In 2017, more than 5.3 million residents of North Carolina were reported to be victims of breaches of private data. In response to this alarming figure, a new data breach notification bill has been introduced in North Carolina in an attempt to the problems that arise in the aftermath of a data breach.
Attorney General Josh Stein and state Representative Jason Saine were prompted to introduce the Act to Strengthen Identity Theft Protections in response to the huge number of people affected by data breaches. If passed, North Carolina will have some of the toughest data breach notification laws in the United States.
The Act, introduced on January 8, 2018, was designed to strengthen protections for state residents. The Act updates the definitions of personal information and security breaches, and decreases the allowable time to notify state residents of a breach of their personal information. It is hoped that these changes will help state residents if they are affected by data breaches in the future.
The definition of personal information has been expanded to include insurance account numbers and medical information. It is currently unclear whether the new law will apply to organizations covered by the Health Insurance Portability and Accountability Act (HIPAA) or if they will be deemed to be in compliance with state laws if they comply with HIPAA.
The definition of a breach has been updated to include any breach of personal information, including ransomware attacks, even if the personal information of state residents is only encrypted by ransomware and no data theft has occurred.
The Act requires companies to issue notifications to breach victims within 15 days of the discovery of a breach. This is a quarter of the time required by HIPAA’s Breach Notification Rule, which stands at 60 days. Following a breach, many people are at high risk of becoming victims of identity fraud. The sooner that people know about a breach, the sooner that action can be taken to secure their accounts and limit potential harm from the exposure of their personal information.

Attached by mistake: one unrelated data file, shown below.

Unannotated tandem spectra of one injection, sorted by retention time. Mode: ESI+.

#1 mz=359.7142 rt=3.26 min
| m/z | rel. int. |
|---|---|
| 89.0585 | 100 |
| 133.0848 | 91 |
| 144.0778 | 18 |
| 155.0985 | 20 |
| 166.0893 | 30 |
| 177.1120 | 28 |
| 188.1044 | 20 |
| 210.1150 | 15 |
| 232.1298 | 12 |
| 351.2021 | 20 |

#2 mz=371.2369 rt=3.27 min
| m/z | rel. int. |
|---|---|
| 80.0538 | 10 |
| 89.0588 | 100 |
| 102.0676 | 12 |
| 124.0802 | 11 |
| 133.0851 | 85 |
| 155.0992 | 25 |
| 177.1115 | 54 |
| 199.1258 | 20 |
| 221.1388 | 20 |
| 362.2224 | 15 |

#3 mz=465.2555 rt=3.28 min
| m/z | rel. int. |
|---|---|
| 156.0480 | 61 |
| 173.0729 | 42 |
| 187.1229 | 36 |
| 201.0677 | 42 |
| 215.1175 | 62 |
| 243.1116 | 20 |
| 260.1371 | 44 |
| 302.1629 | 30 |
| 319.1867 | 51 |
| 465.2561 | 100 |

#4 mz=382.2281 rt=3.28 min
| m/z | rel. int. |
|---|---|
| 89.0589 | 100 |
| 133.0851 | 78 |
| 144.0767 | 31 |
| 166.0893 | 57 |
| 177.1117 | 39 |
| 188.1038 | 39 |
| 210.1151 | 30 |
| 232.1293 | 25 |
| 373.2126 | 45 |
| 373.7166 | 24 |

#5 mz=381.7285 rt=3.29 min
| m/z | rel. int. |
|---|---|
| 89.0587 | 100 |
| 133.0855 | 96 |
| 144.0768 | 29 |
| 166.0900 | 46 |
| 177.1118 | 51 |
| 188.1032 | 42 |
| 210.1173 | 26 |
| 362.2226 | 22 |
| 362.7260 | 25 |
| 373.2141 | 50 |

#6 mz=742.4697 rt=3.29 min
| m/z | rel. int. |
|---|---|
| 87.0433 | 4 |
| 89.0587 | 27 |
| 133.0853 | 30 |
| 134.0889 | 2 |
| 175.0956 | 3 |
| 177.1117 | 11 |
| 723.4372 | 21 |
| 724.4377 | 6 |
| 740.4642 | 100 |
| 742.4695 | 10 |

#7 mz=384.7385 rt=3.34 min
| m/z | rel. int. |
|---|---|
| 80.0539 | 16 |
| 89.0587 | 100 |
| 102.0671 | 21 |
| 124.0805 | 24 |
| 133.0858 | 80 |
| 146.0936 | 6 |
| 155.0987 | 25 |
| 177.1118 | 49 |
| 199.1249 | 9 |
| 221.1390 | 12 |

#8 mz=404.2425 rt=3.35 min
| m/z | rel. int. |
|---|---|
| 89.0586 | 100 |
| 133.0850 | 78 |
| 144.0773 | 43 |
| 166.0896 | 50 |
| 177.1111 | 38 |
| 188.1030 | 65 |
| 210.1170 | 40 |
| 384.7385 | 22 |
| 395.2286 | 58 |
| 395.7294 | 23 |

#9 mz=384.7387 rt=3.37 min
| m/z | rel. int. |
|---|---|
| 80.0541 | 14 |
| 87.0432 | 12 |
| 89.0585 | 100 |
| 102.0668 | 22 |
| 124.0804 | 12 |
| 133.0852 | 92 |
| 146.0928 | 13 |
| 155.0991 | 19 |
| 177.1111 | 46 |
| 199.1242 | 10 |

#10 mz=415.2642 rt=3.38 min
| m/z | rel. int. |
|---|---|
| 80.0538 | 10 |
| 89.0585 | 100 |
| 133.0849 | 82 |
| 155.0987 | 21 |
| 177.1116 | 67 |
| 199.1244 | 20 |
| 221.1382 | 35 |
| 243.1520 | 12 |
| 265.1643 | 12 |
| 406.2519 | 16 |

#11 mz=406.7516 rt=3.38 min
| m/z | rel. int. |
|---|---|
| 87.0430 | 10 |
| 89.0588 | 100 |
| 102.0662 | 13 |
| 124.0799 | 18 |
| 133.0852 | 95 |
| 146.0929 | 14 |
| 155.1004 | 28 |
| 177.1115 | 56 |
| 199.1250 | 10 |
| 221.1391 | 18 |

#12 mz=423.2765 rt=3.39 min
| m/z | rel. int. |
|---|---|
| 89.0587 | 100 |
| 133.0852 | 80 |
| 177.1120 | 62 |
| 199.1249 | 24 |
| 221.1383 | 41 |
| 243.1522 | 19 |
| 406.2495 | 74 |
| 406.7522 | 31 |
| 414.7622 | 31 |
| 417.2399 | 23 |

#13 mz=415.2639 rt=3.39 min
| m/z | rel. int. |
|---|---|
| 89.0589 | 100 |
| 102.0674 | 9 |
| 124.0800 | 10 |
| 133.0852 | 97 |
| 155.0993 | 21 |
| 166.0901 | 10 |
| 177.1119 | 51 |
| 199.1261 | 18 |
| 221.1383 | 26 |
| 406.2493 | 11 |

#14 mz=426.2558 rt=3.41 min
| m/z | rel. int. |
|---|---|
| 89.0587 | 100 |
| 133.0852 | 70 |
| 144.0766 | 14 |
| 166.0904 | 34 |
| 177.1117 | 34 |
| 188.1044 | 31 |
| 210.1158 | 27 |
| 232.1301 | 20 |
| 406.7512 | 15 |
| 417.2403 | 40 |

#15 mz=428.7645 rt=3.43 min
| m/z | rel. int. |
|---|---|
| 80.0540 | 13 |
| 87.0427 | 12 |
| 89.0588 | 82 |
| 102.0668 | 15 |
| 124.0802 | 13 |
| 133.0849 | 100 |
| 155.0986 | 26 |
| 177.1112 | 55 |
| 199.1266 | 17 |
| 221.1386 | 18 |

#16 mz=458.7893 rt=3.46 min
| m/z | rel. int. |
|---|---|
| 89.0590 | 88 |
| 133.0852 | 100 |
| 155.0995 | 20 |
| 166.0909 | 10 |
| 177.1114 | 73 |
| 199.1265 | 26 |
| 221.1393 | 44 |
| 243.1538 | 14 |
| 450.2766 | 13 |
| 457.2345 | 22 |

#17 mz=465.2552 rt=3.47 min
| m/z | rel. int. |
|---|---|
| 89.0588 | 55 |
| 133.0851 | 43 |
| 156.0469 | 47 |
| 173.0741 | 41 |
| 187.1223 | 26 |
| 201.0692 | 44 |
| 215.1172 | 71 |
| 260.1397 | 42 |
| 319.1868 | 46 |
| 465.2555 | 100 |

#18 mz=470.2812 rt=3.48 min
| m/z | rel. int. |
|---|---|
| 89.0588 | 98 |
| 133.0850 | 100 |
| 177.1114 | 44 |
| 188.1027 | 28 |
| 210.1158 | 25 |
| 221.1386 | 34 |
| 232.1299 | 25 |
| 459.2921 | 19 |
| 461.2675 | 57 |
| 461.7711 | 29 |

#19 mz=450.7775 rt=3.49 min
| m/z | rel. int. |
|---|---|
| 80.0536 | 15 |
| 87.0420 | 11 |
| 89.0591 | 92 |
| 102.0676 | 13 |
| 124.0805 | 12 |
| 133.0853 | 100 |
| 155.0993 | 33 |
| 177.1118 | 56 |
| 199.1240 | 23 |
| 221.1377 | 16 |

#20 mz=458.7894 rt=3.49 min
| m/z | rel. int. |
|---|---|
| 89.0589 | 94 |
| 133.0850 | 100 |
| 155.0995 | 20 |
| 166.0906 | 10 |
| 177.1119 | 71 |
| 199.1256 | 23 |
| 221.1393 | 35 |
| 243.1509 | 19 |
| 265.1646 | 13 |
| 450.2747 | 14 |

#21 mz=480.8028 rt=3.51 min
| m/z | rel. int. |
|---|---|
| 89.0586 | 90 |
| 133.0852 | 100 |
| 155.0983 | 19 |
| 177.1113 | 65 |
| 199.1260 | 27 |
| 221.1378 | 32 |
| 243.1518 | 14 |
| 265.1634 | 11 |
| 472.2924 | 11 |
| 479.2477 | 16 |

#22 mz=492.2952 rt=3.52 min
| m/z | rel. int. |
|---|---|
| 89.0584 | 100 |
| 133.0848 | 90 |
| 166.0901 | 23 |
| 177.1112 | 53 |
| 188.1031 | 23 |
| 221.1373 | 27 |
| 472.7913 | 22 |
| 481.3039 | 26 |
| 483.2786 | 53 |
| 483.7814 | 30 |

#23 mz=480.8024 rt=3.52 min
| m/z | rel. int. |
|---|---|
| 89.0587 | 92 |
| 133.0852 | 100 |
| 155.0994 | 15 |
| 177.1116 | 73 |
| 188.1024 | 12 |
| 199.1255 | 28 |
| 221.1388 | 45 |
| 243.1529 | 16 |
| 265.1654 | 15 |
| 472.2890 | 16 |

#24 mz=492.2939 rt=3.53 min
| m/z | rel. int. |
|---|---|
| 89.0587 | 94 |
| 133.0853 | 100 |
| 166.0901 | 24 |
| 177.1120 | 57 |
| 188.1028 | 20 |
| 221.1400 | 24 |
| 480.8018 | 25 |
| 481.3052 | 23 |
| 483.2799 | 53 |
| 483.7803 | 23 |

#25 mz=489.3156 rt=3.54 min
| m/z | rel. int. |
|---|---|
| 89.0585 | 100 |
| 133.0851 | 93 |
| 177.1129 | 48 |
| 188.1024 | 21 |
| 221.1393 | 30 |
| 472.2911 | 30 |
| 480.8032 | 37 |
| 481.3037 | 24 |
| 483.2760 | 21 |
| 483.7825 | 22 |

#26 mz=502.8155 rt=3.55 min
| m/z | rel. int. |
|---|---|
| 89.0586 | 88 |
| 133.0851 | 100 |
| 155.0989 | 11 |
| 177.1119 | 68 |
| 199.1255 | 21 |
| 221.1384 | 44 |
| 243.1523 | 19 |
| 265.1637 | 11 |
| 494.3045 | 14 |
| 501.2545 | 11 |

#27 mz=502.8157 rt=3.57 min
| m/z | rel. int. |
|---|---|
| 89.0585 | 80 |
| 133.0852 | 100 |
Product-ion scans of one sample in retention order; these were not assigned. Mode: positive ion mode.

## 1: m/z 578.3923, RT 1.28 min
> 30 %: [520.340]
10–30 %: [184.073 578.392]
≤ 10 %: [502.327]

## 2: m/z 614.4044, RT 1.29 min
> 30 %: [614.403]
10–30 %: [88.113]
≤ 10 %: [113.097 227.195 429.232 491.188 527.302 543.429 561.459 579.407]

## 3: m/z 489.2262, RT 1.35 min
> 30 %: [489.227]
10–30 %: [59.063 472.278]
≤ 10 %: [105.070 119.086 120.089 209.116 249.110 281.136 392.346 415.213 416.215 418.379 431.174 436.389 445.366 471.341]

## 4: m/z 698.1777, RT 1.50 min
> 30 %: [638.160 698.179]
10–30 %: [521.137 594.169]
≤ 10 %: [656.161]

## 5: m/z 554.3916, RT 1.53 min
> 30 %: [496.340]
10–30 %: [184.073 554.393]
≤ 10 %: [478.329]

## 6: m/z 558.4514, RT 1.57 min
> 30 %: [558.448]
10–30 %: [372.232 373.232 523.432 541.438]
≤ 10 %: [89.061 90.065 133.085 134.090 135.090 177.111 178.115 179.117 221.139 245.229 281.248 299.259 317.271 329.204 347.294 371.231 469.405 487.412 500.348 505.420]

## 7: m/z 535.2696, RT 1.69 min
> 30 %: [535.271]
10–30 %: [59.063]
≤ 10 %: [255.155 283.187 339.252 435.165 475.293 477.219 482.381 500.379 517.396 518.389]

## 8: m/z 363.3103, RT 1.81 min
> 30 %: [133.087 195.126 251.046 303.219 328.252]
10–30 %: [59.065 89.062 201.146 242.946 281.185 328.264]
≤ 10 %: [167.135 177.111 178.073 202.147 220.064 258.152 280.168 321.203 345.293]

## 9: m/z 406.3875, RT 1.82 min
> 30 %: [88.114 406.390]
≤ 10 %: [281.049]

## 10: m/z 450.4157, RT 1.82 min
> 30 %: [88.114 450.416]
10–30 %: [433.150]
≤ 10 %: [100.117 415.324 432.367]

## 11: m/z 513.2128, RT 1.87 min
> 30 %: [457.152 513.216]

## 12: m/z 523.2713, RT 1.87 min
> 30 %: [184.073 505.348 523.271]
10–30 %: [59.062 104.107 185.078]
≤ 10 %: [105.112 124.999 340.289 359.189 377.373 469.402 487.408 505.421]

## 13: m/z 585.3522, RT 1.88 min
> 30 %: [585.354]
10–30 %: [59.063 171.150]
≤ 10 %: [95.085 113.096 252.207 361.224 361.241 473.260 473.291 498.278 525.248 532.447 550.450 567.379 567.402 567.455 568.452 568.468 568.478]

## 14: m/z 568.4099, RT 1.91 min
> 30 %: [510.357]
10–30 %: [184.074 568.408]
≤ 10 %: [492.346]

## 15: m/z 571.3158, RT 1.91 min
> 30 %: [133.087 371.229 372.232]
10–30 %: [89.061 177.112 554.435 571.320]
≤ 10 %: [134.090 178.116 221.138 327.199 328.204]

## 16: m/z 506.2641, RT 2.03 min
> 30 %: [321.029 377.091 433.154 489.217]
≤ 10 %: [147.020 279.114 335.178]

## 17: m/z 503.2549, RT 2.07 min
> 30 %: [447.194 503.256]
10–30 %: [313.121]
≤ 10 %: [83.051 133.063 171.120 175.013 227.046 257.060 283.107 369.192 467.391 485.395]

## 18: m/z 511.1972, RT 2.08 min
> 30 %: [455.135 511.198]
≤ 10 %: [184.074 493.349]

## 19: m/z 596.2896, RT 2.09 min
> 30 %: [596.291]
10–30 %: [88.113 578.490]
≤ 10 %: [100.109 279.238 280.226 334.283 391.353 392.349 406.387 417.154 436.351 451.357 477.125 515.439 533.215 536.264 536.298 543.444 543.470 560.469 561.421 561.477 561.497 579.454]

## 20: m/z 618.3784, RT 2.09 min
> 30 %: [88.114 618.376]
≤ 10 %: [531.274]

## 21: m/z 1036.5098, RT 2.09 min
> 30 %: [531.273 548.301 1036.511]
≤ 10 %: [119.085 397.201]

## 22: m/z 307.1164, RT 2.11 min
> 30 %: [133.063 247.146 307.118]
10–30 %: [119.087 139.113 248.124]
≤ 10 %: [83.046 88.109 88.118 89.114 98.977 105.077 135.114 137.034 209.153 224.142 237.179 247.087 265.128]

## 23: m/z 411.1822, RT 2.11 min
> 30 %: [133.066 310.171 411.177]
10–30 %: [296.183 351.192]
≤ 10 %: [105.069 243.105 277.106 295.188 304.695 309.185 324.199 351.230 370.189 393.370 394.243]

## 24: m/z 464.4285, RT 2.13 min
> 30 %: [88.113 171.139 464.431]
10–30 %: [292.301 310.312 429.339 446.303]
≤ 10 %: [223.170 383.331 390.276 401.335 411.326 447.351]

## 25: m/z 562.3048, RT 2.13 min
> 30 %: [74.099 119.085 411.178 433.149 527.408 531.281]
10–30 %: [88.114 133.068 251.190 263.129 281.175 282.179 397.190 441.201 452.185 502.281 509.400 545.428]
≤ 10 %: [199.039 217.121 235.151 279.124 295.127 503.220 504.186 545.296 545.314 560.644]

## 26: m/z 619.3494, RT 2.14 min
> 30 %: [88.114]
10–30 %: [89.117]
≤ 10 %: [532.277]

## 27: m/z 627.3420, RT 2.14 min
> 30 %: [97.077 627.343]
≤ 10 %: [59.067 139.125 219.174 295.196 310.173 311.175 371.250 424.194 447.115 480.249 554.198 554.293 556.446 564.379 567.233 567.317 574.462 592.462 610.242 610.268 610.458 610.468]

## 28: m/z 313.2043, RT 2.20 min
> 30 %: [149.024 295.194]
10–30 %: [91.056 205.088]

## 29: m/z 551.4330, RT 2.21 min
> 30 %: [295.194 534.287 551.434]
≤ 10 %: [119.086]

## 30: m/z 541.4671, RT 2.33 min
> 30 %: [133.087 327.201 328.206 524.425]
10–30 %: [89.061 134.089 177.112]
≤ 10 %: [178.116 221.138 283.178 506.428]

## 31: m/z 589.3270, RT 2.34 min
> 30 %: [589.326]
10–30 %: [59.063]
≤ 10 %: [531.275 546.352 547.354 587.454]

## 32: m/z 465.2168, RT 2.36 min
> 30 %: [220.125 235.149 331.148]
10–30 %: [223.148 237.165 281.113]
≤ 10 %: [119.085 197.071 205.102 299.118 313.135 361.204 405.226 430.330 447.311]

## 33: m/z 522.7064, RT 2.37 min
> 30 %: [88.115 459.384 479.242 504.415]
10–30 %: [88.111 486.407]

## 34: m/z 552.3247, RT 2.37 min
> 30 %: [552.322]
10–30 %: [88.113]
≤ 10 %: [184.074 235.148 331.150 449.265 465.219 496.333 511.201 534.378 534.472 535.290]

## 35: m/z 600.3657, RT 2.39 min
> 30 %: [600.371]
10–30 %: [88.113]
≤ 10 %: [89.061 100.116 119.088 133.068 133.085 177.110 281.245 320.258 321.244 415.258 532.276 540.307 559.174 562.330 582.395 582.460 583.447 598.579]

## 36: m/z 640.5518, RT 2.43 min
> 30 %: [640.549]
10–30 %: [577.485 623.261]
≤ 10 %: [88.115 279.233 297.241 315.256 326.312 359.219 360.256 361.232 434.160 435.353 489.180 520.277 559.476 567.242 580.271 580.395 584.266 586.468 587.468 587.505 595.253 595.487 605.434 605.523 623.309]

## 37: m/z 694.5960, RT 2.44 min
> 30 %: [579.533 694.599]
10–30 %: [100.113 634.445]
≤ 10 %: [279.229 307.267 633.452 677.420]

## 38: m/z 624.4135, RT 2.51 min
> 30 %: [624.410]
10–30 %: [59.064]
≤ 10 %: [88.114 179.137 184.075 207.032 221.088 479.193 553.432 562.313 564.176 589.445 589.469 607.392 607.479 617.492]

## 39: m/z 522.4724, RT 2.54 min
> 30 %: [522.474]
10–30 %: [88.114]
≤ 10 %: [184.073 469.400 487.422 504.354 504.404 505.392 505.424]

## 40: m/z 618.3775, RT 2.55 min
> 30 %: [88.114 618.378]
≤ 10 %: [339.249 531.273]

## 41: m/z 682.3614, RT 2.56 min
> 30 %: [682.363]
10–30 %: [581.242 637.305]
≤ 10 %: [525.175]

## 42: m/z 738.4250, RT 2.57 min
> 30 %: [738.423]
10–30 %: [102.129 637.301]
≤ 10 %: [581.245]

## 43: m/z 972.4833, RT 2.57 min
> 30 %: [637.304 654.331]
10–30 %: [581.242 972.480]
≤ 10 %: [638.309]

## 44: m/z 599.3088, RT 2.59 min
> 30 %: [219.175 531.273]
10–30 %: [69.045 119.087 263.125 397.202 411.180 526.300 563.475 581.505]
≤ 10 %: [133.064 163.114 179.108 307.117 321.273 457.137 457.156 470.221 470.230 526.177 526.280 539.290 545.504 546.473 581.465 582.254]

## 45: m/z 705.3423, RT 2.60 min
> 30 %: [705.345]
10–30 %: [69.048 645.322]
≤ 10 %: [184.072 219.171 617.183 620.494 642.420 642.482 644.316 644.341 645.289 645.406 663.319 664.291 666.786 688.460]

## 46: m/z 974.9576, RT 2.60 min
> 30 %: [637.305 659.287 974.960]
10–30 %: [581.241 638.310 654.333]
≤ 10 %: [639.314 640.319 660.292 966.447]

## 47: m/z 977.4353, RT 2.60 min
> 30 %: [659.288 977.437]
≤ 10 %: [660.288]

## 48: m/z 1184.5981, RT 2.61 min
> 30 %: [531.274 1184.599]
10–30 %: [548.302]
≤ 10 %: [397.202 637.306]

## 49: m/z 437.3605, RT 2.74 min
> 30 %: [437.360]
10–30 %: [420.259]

In addition to notifying those affected, breaches must also be reported to the Attorney General’s office. This will empower the attorney general to determine the risk of harm from the breach, rather than leaving it to the breached entity to decide themselves how harmful a breach was.
The Act also requires businesses to implement and maintain reasonable security protections to keep data secure. The nature of those protections should be appropriate to the sensitivity of the data concerned. The failure to implement sufficient controls would be deemed a violation of the Unfair and Deceptive Trade Practices Act, and each person whose data has been exposed would represent “a separate and distinct violation of the law.”
The Act hopes to give residents of North Carolina the power to place a credit freeze on their accounts free of charge if they have potentially been affected by a breach. The Act requires credit reporting agencies “to put in place a simple, one-stop shop for freezing and unfreezing a consumer’s credit reports.” This would allow consumers to quickly and easily freeze and unfreeze credit across all major consumer reporting agencies.
A new provision has also been included to cover credit reference and consumer reporting agencies. If those agencies experience a breach they will be required to provide five years credit monitoring services to consumers free of charge by ways of reparations.